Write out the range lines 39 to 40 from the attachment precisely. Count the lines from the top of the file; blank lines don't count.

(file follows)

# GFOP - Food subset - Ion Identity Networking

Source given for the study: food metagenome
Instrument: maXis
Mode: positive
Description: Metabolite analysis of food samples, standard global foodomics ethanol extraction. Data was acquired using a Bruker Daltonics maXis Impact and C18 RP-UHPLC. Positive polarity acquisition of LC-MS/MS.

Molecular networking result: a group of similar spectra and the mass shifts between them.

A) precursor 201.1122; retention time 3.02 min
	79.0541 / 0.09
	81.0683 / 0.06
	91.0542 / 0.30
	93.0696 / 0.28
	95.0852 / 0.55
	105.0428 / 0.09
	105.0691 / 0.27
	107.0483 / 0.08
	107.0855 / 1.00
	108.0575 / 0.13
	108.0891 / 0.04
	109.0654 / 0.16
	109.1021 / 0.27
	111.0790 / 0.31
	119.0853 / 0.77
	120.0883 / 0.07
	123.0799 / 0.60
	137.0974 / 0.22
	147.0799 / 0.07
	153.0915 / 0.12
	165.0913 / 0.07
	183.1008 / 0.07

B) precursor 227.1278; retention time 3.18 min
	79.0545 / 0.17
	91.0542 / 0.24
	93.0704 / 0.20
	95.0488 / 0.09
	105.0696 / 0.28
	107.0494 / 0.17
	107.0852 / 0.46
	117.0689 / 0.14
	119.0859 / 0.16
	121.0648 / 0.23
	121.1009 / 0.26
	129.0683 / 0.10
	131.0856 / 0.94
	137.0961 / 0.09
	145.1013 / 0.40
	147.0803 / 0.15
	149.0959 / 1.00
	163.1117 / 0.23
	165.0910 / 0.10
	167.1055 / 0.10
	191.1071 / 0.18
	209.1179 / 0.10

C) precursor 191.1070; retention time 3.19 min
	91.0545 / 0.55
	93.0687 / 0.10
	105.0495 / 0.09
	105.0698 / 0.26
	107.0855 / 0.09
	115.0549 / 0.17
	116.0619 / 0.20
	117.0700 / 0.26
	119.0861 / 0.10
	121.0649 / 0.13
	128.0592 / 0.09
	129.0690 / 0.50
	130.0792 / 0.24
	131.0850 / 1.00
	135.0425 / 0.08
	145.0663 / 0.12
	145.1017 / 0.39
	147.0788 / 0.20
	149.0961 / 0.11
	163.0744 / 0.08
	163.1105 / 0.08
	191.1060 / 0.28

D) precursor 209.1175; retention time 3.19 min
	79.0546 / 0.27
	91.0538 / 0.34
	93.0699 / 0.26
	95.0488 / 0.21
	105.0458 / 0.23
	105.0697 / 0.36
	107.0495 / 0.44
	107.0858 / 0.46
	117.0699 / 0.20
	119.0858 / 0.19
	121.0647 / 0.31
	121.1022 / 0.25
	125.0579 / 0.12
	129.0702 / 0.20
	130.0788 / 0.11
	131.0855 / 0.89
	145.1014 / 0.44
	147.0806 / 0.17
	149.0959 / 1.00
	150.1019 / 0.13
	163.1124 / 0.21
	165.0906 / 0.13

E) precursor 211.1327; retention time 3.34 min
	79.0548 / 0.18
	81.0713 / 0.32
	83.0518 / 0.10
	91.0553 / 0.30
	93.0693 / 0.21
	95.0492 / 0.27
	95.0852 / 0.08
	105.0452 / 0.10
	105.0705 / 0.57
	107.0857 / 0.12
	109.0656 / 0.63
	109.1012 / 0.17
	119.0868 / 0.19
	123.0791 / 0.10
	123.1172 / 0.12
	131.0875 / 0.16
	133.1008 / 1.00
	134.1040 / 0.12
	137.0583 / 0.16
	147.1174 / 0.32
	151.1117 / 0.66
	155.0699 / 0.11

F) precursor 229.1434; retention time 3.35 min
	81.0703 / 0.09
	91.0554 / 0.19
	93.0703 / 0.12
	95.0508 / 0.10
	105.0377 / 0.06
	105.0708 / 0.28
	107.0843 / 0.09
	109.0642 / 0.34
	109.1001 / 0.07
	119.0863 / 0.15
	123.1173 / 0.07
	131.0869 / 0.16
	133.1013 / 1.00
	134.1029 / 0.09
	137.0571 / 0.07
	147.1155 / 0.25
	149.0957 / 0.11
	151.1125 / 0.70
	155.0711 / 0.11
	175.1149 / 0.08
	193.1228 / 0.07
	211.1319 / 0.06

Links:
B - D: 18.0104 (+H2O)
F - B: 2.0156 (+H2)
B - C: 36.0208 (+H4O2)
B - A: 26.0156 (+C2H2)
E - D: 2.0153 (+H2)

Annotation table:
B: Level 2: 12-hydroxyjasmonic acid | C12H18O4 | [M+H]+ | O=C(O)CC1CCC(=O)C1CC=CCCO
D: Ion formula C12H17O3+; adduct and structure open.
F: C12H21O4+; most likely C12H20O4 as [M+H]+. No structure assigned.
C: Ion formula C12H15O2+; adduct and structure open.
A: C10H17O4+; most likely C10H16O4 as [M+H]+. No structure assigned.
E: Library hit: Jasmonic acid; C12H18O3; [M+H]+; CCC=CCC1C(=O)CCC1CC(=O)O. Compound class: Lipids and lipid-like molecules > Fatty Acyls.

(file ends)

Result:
	119.0859 / 0.16
	121.0648 / 0.23